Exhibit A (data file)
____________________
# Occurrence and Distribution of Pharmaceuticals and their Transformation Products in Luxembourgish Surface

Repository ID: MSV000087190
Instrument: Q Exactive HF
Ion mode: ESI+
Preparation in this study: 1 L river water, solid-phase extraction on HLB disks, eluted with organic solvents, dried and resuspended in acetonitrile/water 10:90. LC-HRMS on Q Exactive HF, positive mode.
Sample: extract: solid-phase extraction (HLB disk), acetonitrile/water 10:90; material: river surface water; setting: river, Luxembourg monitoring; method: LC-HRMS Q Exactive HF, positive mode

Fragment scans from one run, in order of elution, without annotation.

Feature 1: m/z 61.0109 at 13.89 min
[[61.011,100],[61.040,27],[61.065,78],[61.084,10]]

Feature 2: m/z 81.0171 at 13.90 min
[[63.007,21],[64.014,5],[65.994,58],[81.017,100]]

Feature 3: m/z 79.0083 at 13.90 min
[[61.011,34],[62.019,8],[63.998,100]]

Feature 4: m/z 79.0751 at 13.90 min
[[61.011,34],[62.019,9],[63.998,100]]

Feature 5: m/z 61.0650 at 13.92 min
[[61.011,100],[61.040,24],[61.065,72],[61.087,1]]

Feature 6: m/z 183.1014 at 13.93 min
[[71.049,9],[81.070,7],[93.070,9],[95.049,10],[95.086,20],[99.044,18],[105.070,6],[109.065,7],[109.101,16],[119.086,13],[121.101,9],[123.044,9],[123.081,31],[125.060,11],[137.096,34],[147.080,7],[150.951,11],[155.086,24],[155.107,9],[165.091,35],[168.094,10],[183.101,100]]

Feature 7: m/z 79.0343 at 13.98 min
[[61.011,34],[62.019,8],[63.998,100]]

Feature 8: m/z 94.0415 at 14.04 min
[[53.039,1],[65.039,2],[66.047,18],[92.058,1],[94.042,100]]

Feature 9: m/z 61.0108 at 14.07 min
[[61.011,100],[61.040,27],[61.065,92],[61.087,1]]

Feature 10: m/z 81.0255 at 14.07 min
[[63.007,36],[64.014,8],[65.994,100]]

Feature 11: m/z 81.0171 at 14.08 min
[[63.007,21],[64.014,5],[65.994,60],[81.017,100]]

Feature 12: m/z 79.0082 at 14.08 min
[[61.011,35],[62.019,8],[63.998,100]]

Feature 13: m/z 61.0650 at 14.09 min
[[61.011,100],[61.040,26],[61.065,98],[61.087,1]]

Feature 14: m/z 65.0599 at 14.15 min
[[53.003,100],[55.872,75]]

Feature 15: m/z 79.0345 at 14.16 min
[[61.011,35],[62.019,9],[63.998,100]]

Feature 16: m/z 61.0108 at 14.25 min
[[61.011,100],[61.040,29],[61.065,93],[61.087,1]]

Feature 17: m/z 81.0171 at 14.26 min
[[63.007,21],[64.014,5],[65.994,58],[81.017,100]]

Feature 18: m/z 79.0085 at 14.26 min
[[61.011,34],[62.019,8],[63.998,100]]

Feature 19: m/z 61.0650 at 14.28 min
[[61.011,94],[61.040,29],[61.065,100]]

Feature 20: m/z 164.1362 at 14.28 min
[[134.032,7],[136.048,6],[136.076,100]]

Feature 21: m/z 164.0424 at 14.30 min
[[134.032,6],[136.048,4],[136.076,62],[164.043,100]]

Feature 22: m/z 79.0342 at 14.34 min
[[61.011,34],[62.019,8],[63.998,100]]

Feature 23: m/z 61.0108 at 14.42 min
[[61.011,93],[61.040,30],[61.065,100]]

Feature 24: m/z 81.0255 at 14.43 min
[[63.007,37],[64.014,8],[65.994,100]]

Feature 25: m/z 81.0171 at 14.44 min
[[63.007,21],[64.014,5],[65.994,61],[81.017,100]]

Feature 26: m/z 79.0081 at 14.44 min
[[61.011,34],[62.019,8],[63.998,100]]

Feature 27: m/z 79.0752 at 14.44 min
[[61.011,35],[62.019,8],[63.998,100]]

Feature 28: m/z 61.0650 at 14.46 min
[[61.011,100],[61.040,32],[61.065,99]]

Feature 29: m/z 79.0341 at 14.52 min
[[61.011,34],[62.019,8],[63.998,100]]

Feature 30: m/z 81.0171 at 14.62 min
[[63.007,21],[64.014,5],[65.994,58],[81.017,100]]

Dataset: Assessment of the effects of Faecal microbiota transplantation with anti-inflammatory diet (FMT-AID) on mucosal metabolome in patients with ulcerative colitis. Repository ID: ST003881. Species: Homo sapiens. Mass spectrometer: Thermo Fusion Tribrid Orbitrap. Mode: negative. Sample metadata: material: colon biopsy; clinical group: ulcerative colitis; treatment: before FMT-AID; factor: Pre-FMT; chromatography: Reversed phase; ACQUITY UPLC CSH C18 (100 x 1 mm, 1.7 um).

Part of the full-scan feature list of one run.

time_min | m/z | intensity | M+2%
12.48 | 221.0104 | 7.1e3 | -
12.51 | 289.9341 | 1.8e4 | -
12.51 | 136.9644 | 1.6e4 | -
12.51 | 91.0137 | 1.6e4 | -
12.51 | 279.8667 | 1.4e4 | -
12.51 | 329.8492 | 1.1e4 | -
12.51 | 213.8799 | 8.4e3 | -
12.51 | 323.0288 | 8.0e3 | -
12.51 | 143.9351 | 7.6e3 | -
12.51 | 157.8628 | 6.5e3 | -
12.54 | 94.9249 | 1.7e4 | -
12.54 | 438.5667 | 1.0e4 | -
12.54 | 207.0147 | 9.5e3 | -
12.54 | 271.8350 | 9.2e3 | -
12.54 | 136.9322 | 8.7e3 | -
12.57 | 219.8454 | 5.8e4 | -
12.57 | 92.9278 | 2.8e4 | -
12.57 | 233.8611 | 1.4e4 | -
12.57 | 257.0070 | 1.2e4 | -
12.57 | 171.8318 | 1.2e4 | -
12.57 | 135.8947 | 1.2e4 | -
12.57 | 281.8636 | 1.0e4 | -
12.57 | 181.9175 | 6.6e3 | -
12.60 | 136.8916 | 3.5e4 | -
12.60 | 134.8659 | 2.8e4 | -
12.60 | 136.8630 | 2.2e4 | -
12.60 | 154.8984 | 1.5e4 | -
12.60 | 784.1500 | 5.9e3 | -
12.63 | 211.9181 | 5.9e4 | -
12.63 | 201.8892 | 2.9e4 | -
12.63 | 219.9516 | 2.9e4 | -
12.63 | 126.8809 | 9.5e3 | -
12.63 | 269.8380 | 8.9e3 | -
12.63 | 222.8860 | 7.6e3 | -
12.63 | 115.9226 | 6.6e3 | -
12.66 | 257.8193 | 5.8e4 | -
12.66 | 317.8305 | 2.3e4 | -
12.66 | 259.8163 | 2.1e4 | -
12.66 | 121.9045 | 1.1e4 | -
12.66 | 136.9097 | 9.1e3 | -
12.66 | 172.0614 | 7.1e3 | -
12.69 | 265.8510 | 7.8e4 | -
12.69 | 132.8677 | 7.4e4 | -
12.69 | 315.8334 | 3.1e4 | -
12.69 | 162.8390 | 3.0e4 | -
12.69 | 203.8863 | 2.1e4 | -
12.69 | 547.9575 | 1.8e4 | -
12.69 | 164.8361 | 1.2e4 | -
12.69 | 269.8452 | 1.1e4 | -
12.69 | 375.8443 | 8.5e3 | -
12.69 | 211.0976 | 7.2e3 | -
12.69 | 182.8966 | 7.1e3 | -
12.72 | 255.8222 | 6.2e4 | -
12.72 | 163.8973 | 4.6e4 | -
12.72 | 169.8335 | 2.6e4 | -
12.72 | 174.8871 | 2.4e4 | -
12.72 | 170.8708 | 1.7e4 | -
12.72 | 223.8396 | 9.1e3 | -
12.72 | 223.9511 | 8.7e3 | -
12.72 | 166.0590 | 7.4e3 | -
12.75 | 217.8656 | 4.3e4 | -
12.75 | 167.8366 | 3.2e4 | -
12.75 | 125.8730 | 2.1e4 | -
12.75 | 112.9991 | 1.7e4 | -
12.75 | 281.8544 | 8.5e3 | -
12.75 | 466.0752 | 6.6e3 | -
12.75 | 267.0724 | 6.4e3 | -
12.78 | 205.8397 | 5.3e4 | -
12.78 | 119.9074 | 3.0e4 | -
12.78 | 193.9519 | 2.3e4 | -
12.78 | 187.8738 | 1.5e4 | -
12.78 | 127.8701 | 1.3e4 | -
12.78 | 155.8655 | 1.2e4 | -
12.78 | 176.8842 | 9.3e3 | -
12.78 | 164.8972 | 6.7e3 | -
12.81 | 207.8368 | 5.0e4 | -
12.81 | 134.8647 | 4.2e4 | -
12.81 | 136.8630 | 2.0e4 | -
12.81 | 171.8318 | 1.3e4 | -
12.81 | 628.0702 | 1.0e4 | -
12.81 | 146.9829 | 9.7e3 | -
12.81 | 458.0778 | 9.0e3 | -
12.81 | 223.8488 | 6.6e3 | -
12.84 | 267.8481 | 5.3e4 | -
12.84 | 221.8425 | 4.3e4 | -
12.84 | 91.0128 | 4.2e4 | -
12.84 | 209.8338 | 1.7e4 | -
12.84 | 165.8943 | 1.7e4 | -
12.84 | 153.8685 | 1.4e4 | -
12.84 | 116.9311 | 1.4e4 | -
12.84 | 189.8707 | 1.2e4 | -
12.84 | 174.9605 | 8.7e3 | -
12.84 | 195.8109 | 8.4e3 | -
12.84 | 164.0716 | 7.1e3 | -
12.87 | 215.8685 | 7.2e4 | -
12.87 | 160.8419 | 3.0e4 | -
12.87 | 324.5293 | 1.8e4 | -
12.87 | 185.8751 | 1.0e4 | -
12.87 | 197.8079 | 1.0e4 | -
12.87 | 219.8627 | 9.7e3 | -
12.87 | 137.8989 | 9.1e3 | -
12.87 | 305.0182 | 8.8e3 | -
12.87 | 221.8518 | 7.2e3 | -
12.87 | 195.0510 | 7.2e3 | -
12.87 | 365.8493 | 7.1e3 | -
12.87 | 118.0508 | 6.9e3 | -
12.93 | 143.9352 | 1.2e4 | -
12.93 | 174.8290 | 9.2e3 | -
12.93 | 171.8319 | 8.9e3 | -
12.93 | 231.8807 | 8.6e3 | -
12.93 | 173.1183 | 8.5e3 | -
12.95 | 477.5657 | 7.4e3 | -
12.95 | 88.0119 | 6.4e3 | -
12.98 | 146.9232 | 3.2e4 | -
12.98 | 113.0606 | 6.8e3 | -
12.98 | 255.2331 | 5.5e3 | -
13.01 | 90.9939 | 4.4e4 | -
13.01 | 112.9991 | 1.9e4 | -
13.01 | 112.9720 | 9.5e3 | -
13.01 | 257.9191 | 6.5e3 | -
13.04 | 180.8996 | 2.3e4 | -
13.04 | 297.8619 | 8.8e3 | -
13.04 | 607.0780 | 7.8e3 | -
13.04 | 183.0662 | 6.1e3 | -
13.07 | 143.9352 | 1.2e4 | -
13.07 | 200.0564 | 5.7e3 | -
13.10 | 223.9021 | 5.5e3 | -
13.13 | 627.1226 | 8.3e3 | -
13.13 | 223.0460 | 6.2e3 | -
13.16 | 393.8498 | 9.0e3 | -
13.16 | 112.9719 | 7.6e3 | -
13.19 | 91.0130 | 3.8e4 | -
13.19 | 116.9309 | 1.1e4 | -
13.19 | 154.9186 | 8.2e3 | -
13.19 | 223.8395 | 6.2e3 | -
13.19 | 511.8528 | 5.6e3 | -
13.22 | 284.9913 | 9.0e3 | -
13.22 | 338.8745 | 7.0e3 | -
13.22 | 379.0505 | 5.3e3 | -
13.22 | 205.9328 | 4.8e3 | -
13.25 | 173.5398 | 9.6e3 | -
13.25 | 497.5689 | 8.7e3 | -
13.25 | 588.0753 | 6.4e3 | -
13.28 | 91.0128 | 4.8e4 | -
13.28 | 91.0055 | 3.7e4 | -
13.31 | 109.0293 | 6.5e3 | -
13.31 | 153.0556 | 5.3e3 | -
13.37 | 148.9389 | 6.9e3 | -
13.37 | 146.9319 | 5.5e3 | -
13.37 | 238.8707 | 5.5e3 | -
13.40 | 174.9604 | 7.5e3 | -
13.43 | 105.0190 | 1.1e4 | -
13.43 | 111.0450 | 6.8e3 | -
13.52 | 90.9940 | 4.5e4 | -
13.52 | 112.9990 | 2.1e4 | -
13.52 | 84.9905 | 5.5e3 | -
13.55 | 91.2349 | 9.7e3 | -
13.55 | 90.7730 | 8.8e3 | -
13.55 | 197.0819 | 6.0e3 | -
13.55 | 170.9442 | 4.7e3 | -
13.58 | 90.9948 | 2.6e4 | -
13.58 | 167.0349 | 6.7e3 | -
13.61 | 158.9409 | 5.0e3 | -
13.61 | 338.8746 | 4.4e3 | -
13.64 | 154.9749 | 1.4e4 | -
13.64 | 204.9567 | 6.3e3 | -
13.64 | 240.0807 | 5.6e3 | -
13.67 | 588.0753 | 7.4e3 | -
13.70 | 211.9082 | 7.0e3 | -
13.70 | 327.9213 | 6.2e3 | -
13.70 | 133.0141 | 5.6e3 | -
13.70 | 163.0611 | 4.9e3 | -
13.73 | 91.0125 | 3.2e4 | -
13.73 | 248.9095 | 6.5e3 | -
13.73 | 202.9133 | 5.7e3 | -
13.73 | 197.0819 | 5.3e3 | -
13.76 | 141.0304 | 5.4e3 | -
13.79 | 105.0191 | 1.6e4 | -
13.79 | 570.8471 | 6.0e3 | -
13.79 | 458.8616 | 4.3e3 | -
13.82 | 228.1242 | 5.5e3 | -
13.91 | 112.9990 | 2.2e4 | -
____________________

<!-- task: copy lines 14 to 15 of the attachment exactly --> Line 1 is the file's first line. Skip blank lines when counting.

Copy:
Feature 4: m/z 79.0751 at 13.90 min
[[61.011,34],[62.019,9],[63.998,100]]